With the high-definition video capabilities of the Xbox 360 and PlayStation 3, it’s easy to overlook the quality of the consoles’ audio output. A quick glance at the rest of the home theater, though, shows Blu-ray Disc players and HD-DVD players, both of which make it harder to forget about audio due to their support of uncompressed and master tracks. Traditional surround-sound systems do an admirable job of capturing aural quality, but a full-blown system can be both expensive and inconvenient. That’s where Pioneer’s SE-DIR800C wireless headphones come in.
The Pioneer SE-DIR800C wireless headphones are an ideal introduction to surround sound for those who are just entering the Dolby Digital scene. The headphones’ big selling point is their infrared reception of Dolby Digital, ProLogic II and DTS signals, which lets consumers crank up the volume and immerse themselves in full surround-sound audio without disturbing family or neighbors. Simply plug-in the base with the AC adapter; connect an optical, coax or stereo line to the back of the base; and turn on the headphones. In no time flat, the surround-sound audio is up and running, without running a bunch of wires or placing speakers around the room.
Considering their retail price of around $300, the Pioneer SE-DIR800C headphones had better perform well, and by and large they do. Whether playing a videogame or listening to a Blu-ray or HD-DVD movie, the headphones do a fantastic job of picking up highs and lows in the respective audio track. This is due in part to the Dolby Digital sound processing, but also to the headphones’ noise-canceling construction. Unlike many wireless headphones that have a softer earpiece that “mushes” around the ear, the SE-DIR800C earpieces are ruggedly built and have a distinct cup that completely envelops the ear from the moment they’re put on. As a result, the headphones block more background noise (a whirring computer, a dishwasher, etc.) than other surround-sound headphones we’ve tested or owned, which lends itself to a much more “private showing” feel. This personal-showing feeling is carried over to the audio itself, which with these headphones truly sounds as though you’re sitting in a room surrounded by speakers — not wearing headphones.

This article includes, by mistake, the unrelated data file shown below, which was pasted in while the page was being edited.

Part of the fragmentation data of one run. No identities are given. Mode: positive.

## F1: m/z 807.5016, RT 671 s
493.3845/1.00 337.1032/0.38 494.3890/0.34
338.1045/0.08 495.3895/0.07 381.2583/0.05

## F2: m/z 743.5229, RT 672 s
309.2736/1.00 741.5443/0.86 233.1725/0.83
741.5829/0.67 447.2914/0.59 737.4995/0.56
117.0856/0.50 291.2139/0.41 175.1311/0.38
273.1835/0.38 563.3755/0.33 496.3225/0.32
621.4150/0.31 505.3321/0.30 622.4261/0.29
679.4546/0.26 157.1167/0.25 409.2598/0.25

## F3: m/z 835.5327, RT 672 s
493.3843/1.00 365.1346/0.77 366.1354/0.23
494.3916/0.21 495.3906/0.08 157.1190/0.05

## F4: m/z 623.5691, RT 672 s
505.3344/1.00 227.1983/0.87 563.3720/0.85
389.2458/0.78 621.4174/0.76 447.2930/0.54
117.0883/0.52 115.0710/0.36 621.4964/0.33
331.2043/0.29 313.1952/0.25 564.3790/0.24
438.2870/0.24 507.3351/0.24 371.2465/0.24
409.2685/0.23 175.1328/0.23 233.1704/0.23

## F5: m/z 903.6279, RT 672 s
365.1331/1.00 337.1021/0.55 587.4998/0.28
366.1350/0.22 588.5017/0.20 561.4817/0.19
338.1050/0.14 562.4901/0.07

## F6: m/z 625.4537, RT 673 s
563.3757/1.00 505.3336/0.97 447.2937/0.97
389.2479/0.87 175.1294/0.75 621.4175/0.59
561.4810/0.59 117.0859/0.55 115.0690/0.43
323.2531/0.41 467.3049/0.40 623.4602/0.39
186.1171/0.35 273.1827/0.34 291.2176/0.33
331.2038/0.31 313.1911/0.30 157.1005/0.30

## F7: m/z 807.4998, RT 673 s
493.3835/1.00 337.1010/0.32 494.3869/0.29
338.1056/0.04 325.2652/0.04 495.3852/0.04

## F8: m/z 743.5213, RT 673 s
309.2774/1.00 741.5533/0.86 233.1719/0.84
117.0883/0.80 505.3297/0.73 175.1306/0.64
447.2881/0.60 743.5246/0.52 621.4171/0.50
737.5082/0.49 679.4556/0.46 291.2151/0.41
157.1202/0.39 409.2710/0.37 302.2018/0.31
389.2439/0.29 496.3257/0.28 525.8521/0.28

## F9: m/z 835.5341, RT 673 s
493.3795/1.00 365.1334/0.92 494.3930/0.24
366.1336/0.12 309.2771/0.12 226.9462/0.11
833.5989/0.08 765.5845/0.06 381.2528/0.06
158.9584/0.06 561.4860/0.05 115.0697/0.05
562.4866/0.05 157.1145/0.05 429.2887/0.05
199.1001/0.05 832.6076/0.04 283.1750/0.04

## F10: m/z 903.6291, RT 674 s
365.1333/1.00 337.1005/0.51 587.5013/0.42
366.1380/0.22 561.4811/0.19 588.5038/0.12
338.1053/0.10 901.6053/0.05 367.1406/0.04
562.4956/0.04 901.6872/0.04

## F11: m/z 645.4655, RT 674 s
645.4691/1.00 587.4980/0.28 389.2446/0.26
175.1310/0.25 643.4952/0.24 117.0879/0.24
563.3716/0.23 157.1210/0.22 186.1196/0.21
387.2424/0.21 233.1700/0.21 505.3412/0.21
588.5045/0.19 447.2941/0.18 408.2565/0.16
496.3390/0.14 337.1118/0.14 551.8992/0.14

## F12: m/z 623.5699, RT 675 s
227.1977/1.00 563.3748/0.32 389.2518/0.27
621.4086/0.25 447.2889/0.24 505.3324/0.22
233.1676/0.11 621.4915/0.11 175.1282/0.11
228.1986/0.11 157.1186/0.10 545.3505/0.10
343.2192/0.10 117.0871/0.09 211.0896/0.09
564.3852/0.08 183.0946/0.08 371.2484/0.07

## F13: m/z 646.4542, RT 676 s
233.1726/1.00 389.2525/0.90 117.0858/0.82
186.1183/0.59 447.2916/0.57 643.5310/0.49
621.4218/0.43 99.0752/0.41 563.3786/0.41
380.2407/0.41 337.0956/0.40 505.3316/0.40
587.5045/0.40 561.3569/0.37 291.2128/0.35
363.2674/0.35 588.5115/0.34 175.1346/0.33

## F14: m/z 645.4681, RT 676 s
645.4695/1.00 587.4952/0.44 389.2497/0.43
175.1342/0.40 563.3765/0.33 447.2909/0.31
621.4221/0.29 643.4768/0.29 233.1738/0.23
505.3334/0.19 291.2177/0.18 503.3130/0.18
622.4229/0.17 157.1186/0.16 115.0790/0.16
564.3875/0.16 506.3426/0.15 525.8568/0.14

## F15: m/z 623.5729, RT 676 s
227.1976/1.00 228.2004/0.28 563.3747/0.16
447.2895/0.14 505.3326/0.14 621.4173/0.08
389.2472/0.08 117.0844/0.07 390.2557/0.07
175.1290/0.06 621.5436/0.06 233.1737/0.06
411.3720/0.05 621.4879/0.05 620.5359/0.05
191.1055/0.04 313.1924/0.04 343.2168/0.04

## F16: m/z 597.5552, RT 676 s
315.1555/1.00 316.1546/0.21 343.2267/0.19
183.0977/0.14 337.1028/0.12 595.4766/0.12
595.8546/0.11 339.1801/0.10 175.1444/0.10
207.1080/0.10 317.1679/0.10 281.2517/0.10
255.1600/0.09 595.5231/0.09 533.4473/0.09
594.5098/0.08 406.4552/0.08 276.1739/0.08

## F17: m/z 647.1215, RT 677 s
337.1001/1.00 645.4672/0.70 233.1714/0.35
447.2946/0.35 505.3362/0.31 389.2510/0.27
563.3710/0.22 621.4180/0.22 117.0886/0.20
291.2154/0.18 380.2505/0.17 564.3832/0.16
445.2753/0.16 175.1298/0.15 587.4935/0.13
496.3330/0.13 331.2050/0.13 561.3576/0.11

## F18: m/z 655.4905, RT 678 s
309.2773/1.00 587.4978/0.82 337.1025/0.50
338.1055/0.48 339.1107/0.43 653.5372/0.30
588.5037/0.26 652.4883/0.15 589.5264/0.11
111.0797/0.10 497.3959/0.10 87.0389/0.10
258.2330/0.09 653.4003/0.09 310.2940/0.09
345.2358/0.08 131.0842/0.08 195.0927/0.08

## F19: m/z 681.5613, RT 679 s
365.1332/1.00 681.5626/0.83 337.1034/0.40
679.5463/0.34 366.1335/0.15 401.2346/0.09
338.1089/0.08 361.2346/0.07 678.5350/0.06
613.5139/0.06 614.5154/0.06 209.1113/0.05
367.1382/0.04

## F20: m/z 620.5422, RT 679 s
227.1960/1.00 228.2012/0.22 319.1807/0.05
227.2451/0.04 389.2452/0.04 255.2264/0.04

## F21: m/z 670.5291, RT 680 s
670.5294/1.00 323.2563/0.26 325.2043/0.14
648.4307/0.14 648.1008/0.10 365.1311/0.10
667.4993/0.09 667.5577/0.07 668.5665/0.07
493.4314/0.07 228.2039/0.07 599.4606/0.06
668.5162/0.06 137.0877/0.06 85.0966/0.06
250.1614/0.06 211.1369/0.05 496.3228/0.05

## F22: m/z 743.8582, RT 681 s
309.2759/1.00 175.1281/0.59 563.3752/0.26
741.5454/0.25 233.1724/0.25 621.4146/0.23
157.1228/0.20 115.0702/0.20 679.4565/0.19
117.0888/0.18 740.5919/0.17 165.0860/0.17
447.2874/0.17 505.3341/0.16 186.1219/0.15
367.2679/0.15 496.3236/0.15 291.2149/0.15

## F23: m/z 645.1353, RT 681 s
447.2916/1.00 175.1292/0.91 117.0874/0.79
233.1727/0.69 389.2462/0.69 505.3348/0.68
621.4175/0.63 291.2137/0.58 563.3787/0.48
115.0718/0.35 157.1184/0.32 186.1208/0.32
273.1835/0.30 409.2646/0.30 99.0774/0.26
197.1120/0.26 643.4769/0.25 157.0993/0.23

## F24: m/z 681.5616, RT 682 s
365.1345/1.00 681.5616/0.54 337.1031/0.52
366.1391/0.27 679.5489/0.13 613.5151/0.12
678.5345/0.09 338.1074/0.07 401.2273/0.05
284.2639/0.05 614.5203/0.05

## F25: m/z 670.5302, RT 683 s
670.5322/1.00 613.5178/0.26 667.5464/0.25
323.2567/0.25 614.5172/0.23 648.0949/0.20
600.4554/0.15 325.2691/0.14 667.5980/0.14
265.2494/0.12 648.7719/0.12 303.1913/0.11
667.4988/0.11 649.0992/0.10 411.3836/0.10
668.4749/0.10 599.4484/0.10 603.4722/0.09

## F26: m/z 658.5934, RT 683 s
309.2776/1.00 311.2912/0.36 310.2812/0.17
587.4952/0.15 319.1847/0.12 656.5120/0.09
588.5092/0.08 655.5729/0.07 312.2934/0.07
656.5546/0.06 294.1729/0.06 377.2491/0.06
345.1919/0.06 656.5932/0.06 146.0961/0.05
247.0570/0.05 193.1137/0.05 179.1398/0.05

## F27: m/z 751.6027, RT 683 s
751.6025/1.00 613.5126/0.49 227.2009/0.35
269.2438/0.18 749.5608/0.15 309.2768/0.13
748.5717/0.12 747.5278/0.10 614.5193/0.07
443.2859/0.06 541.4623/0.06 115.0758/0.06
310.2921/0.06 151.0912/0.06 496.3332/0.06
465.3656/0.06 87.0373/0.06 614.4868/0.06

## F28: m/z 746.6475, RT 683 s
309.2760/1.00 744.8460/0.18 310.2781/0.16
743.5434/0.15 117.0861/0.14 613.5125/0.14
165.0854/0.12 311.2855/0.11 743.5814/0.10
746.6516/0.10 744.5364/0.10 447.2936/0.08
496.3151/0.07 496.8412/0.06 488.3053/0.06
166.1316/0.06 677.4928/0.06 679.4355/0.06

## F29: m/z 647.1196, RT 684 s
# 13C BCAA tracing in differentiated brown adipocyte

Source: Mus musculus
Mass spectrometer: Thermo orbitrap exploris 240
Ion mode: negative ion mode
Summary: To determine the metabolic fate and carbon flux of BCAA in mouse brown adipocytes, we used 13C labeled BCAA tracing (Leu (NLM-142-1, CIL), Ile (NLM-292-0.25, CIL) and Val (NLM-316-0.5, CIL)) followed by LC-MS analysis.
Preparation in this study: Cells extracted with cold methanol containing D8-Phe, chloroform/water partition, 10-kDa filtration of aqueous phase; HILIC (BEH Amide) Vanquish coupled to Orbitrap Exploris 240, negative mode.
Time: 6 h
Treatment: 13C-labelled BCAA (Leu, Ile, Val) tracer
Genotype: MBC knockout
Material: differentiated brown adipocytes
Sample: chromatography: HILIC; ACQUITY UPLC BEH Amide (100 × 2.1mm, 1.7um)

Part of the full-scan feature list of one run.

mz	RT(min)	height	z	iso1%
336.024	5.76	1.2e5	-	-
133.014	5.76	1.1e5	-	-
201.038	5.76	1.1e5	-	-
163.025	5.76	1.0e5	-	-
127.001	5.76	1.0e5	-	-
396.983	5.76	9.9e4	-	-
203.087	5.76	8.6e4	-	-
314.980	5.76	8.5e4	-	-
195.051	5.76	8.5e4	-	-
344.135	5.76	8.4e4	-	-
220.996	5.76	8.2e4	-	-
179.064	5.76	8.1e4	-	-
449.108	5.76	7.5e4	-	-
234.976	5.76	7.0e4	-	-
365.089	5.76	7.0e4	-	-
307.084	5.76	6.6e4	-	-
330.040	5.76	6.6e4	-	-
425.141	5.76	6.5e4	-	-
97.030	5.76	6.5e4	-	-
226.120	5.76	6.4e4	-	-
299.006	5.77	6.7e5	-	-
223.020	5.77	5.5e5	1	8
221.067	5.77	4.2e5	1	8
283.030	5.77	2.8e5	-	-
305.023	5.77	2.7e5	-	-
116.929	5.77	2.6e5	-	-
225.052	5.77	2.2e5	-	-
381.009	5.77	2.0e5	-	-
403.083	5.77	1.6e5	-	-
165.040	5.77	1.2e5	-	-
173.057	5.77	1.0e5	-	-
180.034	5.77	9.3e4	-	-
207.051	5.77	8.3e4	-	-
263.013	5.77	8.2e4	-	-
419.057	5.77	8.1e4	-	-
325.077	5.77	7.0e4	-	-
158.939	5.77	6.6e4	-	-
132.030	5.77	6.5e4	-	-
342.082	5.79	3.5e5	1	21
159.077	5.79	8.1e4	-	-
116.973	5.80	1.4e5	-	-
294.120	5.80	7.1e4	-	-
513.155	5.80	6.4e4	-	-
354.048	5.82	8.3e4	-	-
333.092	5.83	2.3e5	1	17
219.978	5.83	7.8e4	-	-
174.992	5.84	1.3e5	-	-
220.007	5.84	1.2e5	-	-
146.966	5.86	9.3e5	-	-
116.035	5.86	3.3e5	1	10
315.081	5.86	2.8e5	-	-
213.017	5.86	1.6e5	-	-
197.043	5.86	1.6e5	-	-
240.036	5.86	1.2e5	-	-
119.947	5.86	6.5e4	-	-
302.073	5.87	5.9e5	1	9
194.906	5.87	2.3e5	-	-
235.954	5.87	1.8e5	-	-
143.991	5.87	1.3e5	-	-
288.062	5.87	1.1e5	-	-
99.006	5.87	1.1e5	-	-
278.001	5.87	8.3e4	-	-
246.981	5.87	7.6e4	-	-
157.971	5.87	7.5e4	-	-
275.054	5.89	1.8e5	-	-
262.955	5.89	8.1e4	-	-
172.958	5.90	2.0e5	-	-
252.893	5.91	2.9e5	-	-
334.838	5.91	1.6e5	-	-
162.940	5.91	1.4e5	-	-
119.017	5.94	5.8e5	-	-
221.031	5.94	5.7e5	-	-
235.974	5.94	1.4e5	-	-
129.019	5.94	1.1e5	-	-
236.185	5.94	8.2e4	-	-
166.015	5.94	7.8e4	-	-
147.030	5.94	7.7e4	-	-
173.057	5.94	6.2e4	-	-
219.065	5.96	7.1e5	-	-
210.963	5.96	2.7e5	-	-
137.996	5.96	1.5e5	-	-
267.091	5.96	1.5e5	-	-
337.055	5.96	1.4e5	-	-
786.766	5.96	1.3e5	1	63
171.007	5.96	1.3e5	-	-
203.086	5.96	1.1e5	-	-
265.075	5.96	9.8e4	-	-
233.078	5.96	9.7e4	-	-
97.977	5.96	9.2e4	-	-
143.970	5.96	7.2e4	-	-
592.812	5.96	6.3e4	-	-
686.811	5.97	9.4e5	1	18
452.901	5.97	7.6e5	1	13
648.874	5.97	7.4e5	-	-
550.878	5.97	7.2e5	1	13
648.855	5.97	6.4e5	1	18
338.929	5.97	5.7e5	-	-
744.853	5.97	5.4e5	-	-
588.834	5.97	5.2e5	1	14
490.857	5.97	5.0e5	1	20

Unfortunately, the headphones just don’t have quite enough customization options for the big-time home theater buffs. Although the headphones include on-earpiece volume control, neither the headphones nor the base includes any bass/treble adjustments, nor is there any user input when it comes to changing the audio mode (normal, cinema or music) when listening to Dolby Digital. The decoder in the headphones’ base does support the option for manual selection in ProLogic II mode, but in Dolby Digital it automatically selects the most-appropriate mode. The sad fact is, though, that sometimes the “default” mode doesn’t really sound the best, so the ability to choose modes regardless of the output (Dolby Digital or ProLogic II) would have been a nice inclusion. It’s not like they didn’t have room for that extra button; the base is pretty large size (8.25″ wide, 4.5″ deep and 2.25″ tall).
Although it’s hardly a beast, the base is large enough that its front panel accommodates a host of arguably unnecessary status indicators. These indicators point out which mode the headphones are receiving, which channel they’re on, and whether the base is receiving a digital or analog signal. All these lights give the front of the base an almost Star Trek-like quality, as if Pioneer wanted owners to feel that they were getting their money’s worth with all these blinking status indicators. For all intents and purposes, though, you’ll never really tinker with the settings or inputs, rendering the indicators moot.
One factor that won’t be moot to home-theater enthusiasts is the headphones’ infrared transmission rather than their operation on a 2.4GHz frequency. Because of the infrared transmission, the audio is crystal clear when the user sits in front of the base, but it becomes scratchier the more you angle yourself away from the base, and it cuts out entirely if a wall or other object comes between the base and headphones. This doesn’t seem like a big deal; how often do you keep a movie running while you step away from the TV? But such interruptions do happen, whether it’s grabbing a drink from the fridge or a snack from the pantry, and a 2.4GHz transmission would’ve let the user continue listening to the movie uninterrupted.
Another minor inconvenience is the rechargeable nature of the headphones’ batteries. Whereas other wireless surround-sound headphones have the charger built directly into the base, the Pioneer SE-DIR800C banks on the user owning a separate battery charger. The headphones’ batteries have about a seven-hour life per charge, which should suffice for all experiences outside of a Lord of the Rings marathon. But having to remove the batteries and charge them in a separate piece of hardware is a bit inconvenient, and may the audio gods help you if you forget to turn off the headphones’ switch during an extended mid-movie break.
Yet in spite of these issues, the Pioneer SE-DIR800C wireless headphones are a great solution for surround-sound newbies, who will frankly just be thrilled to have 5.1 audio in their home. With its comfortable earpieces, great high/low differentiation and support of multiple inputs, the Pioneer SE-DIR800C more than meets the needs of entry-level surround-sound consumers. Audiophiles looking for a few more options and more-advanced transmission technology may want to look elsewhere, but if this is your first foray into the world of digital audio, the Pioneer SE-DIR800C is a perfectly suitable solution.
- Score: 7.8
- Great earpieces and noise-canceling qualities, but the infrared transmission seems outdated, the recharging mechanism is a pain, and the form factor of both the base and headphones leaves a bit to be desired.
— Jonas Allen